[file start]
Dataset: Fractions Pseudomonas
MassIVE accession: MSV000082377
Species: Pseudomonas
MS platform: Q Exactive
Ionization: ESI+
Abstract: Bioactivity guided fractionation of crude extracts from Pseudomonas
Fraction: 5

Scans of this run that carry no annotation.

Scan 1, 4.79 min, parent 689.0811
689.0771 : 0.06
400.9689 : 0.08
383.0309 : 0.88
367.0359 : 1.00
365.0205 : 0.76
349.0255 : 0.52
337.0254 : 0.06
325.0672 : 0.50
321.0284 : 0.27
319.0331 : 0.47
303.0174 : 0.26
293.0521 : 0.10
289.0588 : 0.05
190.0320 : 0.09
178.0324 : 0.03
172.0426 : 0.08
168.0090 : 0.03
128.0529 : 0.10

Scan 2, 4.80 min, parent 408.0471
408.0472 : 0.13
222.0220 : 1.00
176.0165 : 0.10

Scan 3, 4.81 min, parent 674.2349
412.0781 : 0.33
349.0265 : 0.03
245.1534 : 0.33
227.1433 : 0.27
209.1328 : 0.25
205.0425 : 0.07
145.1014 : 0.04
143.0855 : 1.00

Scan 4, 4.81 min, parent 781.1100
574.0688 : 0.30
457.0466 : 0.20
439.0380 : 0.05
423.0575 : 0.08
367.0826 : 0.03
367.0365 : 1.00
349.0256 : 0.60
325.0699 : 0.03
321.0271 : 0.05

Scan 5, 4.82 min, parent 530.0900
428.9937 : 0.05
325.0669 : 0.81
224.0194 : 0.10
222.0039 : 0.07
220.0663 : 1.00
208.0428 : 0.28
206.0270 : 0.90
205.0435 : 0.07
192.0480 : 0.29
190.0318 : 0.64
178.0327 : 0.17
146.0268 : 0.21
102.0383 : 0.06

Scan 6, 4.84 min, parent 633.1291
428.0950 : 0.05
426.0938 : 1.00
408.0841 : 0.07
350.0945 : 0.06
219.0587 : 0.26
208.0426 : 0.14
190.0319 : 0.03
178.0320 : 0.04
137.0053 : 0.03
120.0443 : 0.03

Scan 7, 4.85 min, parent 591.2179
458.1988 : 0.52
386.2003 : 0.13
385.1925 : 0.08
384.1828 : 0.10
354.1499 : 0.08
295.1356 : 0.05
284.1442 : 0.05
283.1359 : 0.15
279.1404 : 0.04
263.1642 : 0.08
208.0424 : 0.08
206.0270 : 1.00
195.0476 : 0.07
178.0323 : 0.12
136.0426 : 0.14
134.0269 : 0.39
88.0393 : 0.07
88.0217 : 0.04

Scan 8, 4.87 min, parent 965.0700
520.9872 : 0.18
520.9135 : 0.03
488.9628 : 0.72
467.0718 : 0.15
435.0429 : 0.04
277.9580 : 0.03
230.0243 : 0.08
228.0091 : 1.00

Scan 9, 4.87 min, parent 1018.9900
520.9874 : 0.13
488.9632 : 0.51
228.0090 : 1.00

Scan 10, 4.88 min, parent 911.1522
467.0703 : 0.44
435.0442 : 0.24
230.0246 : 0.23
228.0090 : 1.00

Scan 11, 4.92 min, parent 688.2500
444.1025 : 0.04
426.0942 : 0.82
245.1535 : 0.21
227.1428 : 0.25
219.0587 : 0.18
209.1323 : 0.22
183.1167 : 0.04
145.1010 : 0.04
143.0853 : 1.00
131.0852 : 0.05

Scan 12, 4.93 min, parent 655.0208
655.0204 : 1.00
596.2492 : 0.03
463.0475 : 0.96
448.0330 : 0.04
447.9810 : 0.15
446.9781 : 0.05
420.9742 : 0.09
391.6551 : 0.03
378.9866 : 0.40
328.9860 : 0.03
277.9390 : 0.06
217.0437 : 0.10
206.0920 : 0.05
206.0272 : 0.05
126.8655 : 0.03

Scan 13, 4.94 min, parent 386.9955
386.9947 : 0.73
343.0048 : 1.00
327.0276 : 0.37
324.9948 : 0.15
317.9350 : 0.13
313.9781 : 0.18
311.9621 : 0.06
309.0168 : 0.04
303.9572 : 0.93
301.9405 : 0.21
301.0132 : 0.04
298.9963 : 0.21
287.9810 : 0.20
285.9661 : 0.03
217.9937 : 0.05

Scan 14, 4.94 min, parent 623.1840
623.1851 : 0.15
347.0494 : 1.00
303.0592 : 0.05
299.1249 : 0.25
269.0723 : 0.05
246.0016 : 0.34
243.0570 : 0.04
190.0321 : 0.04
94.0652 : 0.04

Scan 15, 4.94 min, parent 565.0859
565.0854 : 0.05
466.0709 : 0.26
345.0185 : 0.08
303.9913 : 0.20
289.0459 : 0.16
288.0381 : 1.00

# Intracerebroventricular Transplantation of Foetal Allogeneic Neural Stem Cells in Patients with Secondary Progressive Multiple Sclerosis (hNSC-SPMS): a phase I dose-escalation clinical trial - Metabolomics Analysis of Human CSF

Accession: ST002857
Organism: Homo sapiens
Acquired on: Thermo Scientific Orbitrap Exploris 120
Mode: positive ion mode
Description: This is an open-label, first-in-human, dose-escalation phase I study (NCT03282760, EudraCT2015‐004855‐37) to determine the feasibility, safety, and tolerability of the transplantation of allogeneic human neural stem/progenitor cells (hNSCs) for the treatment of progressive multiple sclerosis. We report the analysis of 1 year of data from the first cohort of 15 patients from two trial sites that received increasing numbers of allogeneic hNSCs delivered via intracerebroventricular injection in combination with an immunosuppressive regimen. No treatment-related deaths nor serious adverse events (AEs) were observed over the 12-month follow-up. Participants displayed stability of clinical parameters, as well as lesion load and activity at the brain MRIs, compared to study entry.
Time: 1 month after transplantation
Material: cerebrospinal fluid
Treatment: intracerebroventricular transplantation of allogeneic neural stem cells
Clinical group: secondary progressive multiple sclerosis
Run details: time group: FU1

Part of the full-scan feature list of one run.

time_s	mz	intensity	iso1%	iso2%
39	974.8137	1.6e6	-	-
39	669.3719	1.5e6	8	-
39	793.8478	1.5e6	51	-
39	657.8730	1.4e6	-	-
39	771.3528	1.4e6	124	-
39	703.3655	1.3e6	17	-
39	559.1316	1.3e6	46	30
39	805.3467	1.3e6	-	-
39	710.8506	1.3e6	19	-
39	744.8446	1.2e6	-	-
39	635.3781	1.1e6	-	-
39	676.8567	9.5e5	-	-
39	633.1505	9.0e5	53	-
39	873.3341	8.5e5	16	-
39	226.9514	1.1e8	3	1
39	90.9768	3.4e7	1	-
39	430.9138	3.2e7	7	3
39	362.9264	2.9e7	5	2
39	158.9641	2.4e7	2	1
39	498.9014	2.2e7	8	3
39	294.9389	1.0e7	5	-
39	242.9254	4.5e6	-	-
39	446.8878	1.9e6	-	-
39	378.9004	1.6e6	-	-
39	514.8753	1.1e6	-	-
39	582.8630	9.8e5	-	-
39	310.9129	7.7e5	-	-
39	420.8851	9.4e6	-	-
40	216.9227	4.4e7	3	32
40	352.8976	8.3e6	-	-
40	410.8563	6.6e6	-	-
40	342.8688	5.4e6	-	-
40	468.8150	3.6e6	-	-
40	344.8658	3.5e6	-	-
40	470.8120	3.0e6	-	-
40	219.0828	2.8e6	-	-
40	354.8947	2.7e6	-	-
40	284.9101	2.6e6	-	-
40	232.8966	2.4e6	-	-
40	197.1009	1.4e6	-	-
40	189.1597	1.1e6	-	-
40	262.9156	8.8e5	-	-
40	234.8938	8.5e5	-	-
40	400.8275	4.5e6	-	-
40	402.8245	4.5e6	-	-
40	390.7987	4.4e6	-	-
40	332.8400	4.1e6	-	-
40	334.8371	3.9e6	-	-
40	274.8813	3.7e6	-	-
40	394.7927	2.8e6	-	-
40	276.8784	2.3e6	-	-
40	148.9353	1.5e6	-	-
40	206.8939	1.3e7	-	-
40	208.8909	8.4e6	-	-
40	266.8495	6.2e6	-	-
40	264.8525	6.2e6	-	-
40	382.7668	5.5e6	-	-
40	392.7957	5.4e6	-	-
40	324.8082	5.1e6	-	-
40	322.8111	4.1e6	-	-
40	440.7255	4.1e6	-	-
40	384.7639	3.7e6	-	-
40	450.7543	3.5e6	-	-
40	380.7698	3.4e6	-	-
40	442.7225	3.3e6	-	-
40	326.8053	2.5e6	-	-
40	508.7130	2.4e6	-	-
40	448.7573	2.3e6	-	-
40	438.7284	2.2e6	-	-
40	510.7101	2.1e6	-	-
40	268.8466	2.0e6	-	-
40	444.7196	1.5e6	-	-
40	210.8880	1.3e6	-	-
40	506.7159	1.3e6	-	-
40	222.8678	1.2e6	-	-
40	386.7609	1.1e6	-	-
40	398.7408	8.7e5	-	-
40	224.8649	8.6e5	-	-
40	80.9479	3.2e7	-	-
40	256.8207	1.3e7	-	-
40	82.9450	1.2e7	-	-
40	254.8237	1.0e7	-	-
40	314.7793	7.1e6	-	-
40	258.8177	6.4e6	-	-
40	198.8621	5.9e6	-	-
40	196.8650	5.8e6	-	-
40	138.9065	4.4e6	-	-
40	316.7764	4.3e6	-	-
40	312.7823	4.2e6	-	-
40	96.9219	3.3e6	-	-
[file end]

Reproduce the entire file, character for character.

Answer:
Dataset: Fractions Pseudomonas
MassIVE accession: MSV000082377
Species: Pseudomonas
MS platform: Q Exactive
Ionization: ESI+
Abstract: Bioactivity guided fractionation of crude extracts from Pseudomonas
Fraction: 5

Scans of this run that carry no annotation.

Scan 1, 4.79 min, parent 689.0811
689.0771 : 0.06
400.9689 : 0.08
383.0309 : 0.88
367.0359 : 1.00
365.0205 : 0.76
349.0255 : 0.52
337.0254 : 0.06
325.0672 : 0.50
321.0284 : 0.27
319.0331 : 0.47
303.0174 : 0.26
293.0521 : 0.10
289.0588 : 0.05
190.0320 : 0.09
178.0324 : 0.03
172.0426 : 0.08
168.0090 : 0.03
128.0529 : 0.10

Scan 2, 4.80 min, parent 408.0471
408.0472 : 0.13
222.0220 : 1.00
176.0165 : 0.10

Scan 3, 4.81 min, parent 674.2349
412.0781 : 0.33
349.0265 : 0.03
245.1534 : 0.33
227.1433 : 0.27
209.1328 : 0.25
205.0425 : 0.07
145.1014 : 0.04
143.0855 : 1.00

Scan 4, 4.81 min, parent 781.1100
574.0688 : 0.30
457.0466 : 0.20
439.0380 : 0.05
423.0575 : 0.08
367.0826 : 0.03
367.0365 : 1.00
349.0256 : 0.60
325.0699 : 0.03
321.0271 : 0.05

Scan 5, 4.82 min, parent 530.0900
428.9937 : 0.05
325.0669 : 0.81
224.0194 : 0.10
222.0039 : 0.07
220.0663 : 1.00
208.0428 : 0.28
206.0270 : 0.90
205.0435 : 0.07
192.0480 : 0.29
190.0318 : 0.64
178.0327 : 0.17
146.0268 : 0.21
102.0383 : 0.06

Scan 6, 4.84 min, parent 633.1291
428.0950 : 0.05
426.0938 : 1.00
408.0841 : 0.07
350.0945 : 0.06
219.0587 : 0.26
208.0426 : 0.14
190.0319 : 0.03
178.0320 : 0.04
137.0053 : 0.03
120.0443 : 0.03

Scan 7, 4.85 min, parent 591.2179
458.1988 : 0.52
386.2003 : 0.13
385.1925 : 0.08
384.1828 : 0.10
354.1499 : 0.08
295.1356 : 0.05
284.1442 : 0.05
283.1359 : 0.15
279.1404 : 0.04
263.1642 : 0.08
208.0424 : 0.08
206.0270 : 1.00
195.0476 : 0.07
178.0323 : 0.12
136.0426 : 0.14
134.0269 : 0.39
88.0393 : 0.07
88.0217 : 0.04

Scan 8, 4.87 min, parent 965.0700
520.9872 : 0.18
520.9135 : 0.03
488.9628 : 0.72
467.0718 : 0.15
435.0429 : 0.04
277.9580 : 0.03
230.0243 : 0.08
228.0091 : 1.00

Scan 9, 4.87 min, parent 1018.9900
520.9874 : 0.13
488.9632 : 0.51
228.0090 : 1.00

Scan 10, 4.88 min, parent 911.1522
467.0703 : 0.44
435.0442 : 0.24
230.0246 : 0.23
228.0090 : 1.00

Scan 11, 4.92 min, parent 688.2500
444.1025 : 0.04
426.0942 : 0.82
245.1535 : 0.21
227.1428 : 0.25
219.0587 : 0.18
209.1323 : 0.22
183.1167 : 0.04
145.1010 : 0.04
143.0853 : 1.00
131.0852 : 0.05

Scan 12, 4.93 min, parent 655.0208
655.0204 : 1.00
596.2492 : 0.03
463.0475 : 0.96
448.0330 : 0.04
447.9810 : 0.15
446.9781 : 0.05
420.9742 : 0.09
391.6551 : 0.03
378.9866 : 0.40
328.9860 : 0.03
277.9390 : 0.06
217.0437 : 0.10
206.0920 : 0.05
206.0272 : 0.05
126.8655 : 0.03

Scan 13, 4.94 min, parent 386.9955
386.9947 : 0.73
343.0048 : 1.00
327.0276 : 0.37
324.9948 : 0.15
317.9350 : 0.13
313.9781 : 0.18
311.9621 : 0.06
309.0168 : 0.04
303.9572 : 0.93
301.9405 : 0.21
301.0132 : 0.04
298.9963 : 0.21
287.9810 : 0.20
285.9661 : 0.03
217.9937 : 0.05

Scan 14, 4.94 min, parent 623.1840
623.1851 : 0.15
347.0494 : 1.00
303.0592 : 0.05
299.1249 : 0.25
269.0723 : 0.05
246.0016 : 0.34
243.0570 : 0.04
190.0321 : 0.04
94.0652 : 0.04

Scan 15, 4.94 min, parent 565.0859
565.0854 : 0.05
466.0709 : 0.26
345.0185 : 0.08
303.9913 : 0.20
289.0459 : 0.16
288.0381 : 1.00

# Intracerebroventricular Transplantation of Foetal Allogeneic Neural Stem Cells in Patients with Secondary Progressive Multiple Sclerosis (hNSC-SPMS): a phase I dose-escalation clinical trial - Metabolomics Analysis of Human CSF

Accession: ST002857
Organism: Homo sapiens
Acquired on: Thermo Scientific Orbitrap Exploris 120
Mode: positive ion mode
Description: This is an open-label, first-in-human, dose-escalation phase I study (NCT03282760, EudraCT2015‐004855‐37) to determine the feasibility, safety, and tolerability of the transplantation of allogeneic human neural stem/progenitor cells (hNSCs) for the treatment of progressive multiple sclerosis. We report the analysis of 1 year of data from the first cohort of 15 patients from two trial sites that received increasing numbers of allogeneic hNSCs delivered via intracerebroventricular injection in combination with an immunosuppressive regimen. No treatment-related deaths nor serious adverse events (AEs) were observed over the 12-month follow-up. Participants displayed stability of clinical parameters, as well as lesion load and activity at the brain MRIs, compared to study entry.
Time: 1 month after transplantation
Material: cerebrospinal fluid
Treatment: intracerebroventricular transplantation of allogeneic neural stem cells
Clinical group: secondary progressive multiple sclerosis
Run details: time group: FU1

Part of the full-scan feature list of one run.

time_s	mz	intensity	iso1%	iso2%
39	974.8137	1.6e6	-	-
39	669.3719	1.5e6	8	-
39	793.8478	1.5e6	51	-
39	657.8730	1.4e6	-	-
39	771.3528	1.4e6	124	-
39	703.3655	1.3e6	17	-
39	559.1316	1.3e6	46	30
39	805.3467	1.3e6	-	-
39	710.8506	1.3e6	19	-
39	744.8446	1.2e6	-	-
39	635.3781	1.1e6	-	-
39	676.8567	9.5e5	-	-
39	633.1505	9.0e5	53	-
39	873.3341	8.5e5	16	-
39	226.9514	1.1e8	3	1
39	90.9768	3.4e7	1	-
39	430.9138	3.2e7	7	3
39	362.9264	2.9e7	5	2
39	158.9641	2.4e7	2	1
39	498.9014	2.2e7	8	3
39	294.9389	1.0e7	5	-
39	242.9254	4.5e6	-	-
39	446.8878	1.9e6	-	-
39	378.9004	1.6e6	-	-
39	514.8753	1.1e6	-	-
39	582.8630	9.8e5	-	-
39	310.9129	7.7e5	-	-
39	420.8851	9.4e6	-	-
40	216.9227	4.4e7	3	32
40	352.8976	8.3e6	-	-
40	410.8563	6.6e6	-	-
40	342.8688	5.4e6	-	-
40	468.8150	3.6e6	-	-
40	344.8658	3.5e6	-	-
40	470.8120	3.0e6	-	-
40	219.0828	2.8e6	-	-
40	354.8947	2.7e6	-	-
40	284.9101	2.6e6	-	-
40	232.8966	2.4e6	-	-
40	197.1009	1.4e6	-	-
40	189.1597	1.1e6	-	-
40	262.9156	8.8e5	-	-
40	234.8938	8.5e5	-	-
40	400.8275	4.5e6	-	-
40	402.8245	4.5e6	-	-
40	390.7987	4.4e6	-	-
40	332.8400	4.1e6	-	-
40	334.8371	3.9e6	-	-
40	274.8813	3.7e6	-	-
40	394.7927	2.8e6	-	-
40	276.8784	2.3e6	-	-
40	148.9353	1.5e6	-	-
40	206.8939	1.3e7	-	-
40	208.8909	8.4e6	-	-
40	266.8495	6.2e6	-	-
40	264.8525	6.2e6	-	-
40	382.7668	5.5e6	-	-
40	392.7957	5.4e6	-	-
40	324.8082	5.1e6	-	-
40	322.8111	4.1e6	-	-
40	440.7255	4.1e6	-	-
40	384.7639	3.7e6	-	-
40	450.7543	3.5e6	-	-
40	380.7698	3.4e6	-	-
40	442.7225	3.3e6	-	-
40	326.8053	2.5e6	-	-
40	508.7130	2.4e6	-	-
40	448.7573	2.3e6	-	-
40	438.7284	2.2e6	-	-
40	510.7101	2.1e6	-	-
40	268.8466	2.0e6	-	-
40	444.7196	1.5e6	-	-
40	210.8880	1.3e6	-	-
40	506.7159	1.3e6	-	-
40	222.8678	1.2e6	-	-
40	386.7609	1.1e6	-	-
40	398.7408	8.7e5	-	-
40	224.8649	8.6e5	-	-
40	80.9479	3.2e7	-	-
40	256.8207	1.3e7	-	-
40	82.9450	1.2e7	-	-
40	254.8237	1.0e7	-	-
40	314.7793	7.1e6	-	-
40	258.8177	6.4e6	-	-
40	198.8621	5.9e6	-	-
40	196.8650	5.8e6	-	-
40	138.9065	4.4e6	-	-
40	316.7764	4.3e6	-	-
40	312.7823	4.2e6	-	-
40	96.9219	3.3e6	-	-